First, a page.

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Inheriting a home

Published Oct 5, 2020


Being bequeathed property is a wonderful push towards wealth but there are plenty of potential legal complications when deciding whether to keep it, let it or sell

The family home often offers a strong emotional connection to your past and can evoke a number of sentiment s when it comes to selling or inheriting this piece of personal history.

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Property owners selling their much-loved homes often struggle to separate emotion from the transaction but when you have been bequeathed the home of a late parent or family member the feelings can be more powerful. Add to this the financial implications and beneficiaries could find themselves unsure what to do.

The death of a loved one is difficult and

dealing with the intricacies of inheritance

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while grieving is not easy, says Bill Rawson, chair of the Rawson Property group. However, understanding your options and obligations can make the process much simpler. Jawitz Properties’s Mariette Breytenbach agrees and says inheriting fixed property brings with it several pros and cons to consider.

Consider the financial implications

When inheriting a property there are financial considerations to take into account. There might be outstanding debts on the property and beneficiaries need to think about the estate taxes, she says.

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“Once the property is officially transferred to the beneficiary, other expenses related to maintenance, possible renovations and monthly rates and taxes need to be taken into account.” The legatee also needs to understand that they may not be the only person with a claim to the asset, Rawson says.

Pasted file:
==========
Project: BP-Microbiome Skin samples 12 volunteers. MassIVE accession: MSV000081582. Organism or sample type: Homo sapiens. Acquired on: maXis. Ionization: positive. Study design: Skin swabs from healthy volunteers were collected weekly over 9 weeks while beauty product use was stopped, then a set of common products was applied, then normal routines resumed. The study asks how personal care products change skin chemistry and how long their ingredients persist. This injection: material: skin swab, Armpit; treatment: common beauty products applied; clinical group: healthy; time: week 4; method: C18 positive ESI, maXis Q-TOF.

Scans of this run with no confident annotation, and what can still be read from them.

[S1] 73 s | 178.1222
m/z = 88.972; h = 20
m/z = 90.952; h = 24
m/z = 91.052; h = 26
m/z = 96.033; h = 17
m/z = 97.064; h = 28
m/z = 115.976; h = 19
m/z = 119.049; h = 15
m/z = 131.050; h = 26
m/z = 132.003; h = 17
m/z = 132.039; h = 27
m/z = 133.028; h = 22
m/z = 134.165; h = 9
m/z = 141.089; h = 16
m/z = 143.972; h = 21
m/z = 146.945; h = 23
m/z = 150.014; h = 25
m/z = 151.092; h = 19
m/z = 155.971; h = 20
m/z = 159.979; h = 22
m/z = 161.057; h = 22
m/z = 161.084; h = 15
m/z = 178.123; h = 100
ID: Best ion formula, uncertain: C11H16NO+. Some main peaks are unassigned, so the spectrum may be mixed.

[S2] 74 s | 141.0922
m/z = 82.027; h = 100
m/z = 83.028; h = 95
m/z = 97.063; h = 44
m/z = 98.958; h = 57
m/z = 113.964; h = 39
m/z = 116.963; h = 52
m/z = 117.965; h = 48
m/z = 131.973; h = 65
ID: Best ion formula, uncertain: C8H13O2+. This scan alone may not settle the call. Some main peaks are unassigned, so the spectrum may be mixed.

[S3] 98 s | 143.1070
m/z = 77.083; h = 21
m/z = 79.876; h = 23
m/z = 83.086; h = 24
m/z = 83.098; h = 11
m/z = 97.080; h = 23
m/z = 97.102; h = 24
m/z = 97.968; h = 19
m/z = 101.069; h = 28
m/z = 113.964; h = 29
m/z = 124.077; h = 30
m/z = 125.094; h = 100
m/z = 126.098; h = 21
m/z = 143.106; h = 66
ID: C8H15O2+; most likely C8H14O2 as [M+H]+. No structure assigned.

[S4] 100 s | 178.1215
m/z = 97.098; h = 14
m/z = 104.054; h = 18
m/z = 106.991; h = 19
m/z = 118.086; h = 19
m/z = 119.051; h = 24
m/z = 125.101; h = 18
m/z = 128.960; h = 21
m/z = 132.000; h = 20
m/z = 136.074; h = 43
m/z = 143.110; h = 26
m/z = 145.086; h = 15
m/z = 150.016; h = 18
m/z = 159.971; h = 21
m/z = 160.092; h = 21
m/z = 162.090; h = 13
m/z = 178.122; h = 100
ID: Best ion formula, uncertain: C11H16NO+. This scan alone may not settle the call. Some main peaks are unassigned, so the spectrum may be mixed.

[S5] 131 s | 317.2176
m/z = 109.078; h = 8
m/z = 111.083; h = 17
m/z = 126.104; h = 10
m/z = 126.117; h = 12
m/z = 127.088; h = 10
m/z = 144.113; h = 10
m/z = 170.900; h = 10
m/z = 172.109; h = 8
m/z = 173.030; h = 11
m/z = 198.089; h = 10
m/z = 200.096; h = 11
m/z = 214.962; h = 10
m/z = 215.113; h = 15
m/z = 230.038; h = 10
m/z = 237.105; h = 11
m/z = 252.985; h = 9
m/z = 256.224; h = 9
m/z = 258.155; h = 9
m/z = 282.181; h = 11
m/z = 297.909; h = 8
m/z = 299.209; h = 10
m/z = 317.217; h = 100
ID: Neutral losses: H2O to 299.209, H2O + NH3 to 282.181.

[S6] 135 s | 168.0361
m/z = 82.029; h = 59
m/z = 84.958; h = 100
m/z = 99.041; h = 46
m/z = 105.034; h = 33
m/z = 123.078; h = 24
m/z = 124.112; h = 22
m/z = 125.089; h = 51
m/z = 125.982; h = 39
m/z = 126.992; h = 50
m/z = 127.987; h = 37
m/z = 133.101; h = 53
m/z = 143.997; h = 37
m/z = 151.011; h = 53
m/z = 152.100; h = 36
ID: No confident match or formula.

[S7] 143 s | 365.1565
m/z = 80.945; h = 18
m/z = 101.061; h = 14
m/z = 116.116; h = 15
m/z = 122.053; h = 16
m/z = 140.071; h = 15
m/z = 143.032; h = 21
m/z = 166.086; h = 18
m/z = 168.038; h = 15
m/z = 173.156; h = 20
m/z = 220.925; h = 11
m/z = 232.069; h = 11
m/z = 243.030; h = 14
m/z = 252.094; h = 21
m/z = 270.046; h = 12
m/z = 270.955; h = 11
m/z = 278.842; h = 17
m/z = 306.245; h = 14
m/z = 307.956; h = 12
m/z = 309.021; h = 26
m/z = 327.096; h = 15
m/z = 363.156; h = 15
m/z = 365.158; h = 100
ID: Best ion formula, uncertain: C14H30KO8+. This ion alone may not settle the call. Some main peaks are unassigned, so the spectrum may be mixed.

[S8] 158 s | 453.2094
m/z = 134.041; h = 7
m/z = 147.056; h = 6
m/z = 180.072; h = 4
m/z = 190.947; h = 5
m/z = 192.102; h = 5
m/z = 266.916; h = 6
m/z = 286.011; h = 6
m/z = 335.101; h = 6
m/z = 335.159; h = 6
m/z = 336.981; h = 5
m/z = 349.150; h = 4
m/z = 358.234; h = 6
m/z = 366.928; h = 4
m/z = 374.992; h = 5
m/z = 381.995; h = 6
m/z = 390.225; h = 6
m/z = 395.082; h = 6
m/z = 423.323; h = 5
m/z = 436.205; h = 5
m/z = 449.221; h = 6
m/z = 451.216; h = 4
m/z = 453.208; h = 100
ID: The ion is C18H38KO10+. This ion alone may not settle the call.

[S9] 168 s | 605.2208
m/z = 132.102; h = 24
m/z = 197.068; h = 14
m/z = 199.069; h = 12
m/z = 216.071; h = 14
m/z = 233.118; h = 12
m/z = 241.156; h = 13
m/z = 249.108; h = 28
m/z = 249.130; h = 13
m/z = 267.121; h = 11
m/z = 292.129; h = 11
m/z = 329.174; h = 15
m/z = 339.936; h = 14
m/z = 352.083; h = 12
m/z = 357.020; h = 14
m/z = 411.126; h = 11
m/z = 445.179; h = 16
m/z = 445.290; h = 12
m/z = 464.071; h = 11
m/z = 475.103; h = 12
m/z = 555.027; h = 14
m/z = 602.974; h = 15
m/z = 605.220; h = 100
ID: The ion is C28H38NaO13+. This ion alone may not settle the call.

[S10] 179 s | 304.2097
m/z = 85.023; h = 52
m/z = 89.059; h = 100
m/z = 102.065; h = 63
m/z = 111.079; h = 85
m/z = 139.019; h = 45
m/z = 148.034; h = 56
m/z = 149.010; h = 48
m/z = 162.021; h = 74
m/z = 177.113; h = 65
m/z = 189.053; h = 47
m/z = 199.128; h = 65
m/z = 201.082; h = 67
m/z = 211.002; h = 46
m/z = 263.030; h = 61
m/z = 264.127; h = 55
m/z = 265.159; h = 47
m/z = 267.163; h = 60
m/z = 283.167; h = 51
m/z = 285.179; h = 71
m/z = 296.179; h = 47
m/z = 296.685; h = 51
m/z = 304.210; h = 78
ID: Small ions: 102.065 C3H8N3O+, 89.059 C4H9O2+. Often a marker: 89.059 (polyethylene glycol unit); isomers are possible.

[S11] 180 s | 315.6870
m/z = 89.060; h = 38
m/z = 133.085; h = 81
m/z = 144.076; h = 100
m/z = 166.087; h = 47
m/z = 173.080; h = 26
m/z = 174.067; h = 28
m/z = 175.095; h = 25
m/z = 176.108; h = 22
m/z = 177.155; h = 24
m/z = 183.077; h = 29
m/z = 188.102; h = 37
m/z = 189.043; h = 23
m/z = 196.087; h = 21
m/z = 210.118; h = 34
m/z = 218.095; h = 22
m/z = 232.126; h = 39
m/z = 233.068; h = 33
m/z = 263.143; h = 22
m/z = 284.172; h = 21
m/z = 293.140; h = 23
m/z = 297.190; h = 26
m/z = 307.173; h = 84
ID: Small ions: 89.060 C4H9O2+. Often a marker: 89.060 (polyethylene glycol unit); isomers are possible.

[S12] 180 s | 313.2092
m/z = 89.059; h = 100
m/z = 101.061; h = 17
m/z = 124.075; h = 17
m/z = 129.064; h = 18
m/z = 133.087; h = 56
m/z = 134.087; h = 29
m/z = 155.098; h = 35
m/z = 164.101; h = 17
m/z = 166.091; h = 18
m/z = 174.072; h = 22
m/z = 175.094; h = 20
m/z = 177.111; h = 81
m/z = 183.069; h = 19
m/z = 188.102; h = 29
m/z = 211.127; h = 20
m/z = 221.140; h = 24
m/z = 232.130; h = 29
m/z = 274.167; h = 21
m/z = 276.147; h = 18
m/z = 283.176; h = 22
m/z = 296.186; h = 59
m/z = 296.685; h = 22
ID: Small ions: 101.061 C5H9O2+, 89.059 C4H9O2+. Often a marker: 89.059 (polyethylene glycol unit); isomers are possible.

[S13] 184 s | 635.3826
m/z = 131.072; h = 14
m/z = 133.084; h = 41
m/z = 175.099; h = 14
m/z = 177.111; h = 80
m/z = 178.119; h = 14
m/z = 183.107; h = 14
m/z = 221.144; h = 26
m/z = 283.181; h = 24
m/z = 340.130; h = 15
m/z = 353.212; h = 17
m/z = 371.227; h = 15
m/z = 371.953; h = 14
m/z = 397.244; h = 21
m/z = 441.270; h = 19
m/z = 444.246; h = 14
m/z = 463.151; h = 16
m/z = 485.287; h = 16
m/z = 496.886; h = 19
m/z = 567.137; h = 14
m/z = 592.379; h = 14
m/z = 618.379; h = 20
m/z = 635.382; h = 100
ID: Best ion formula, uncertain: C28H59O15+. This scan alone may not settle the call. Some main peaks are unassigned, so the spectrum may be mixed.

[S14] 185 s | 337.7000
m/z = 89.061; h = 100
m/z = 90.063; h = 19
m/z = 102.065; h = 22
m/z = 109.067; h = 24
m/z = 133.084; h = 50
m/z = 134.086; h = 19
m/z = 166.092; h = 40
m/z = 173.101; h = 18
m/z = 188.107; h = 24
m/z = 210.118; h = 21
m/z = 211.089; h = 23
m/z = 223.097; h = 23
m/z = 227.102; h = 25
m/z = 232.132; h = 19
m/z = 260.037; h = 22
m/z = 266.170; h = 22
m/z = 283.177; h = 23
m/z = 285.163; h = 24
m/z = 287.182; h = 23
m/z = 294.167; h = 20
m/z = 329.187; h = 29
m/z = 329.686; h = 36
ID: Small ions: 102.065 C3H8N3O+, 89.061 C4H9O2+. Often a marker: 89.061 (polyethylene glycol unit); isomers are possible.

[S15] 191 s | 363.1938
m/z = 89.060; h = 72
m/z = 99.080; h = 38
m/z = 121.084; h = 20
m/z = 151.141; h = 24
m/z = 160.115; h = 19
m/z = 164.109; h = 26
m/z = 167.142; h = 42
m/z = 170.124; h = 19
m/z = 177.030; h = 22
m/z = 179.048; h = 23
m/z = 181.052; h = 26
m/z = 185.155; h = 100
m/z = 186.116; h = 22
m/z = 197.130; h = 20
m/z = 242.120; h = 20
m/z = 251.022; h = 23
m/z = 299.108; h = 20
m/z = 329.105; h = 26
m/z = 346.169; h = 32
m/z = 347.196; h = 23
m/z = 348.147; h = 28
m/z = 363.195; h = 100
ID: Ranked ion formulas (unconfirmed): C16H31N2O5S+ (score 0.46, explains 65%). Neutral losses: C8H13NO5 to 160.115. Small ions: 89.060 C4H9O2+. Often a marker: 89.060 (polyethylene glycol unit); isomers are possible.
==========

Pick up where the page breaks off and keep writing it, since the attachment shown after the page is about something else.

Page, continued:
“There may be outstanding bond payments, unpaid rates or utilities, or even a loan secured using the property as collateral, and those debts will need to be settled, either by the estate or by the beneficiary, before the transfer takes place.” The party responsible for settling any property-related debts may depend on the specifics detailed in the will but he recommends asking for all the relevant financials from the estate’s executor, regardless. “It’s also important to check that the details on the title deed are correct as errors here can lead to delays and complications with the transfer.”

Book an evaluation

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Once you are aware of any liabilities relating to the property and have confirmed that the title deed is in order, Rawson says your next step should be to book a professional property valuation and comparative market analysis.

“This is important for a few reasons. The most obvious is, in the event that you decide to sell, you need to know where to position the property on the market. “The value of inherited property on the day the title passes to the beneficiary also serves as its base cost for capital gains tax purposes, so it’s vital that a figure is officially recorded.”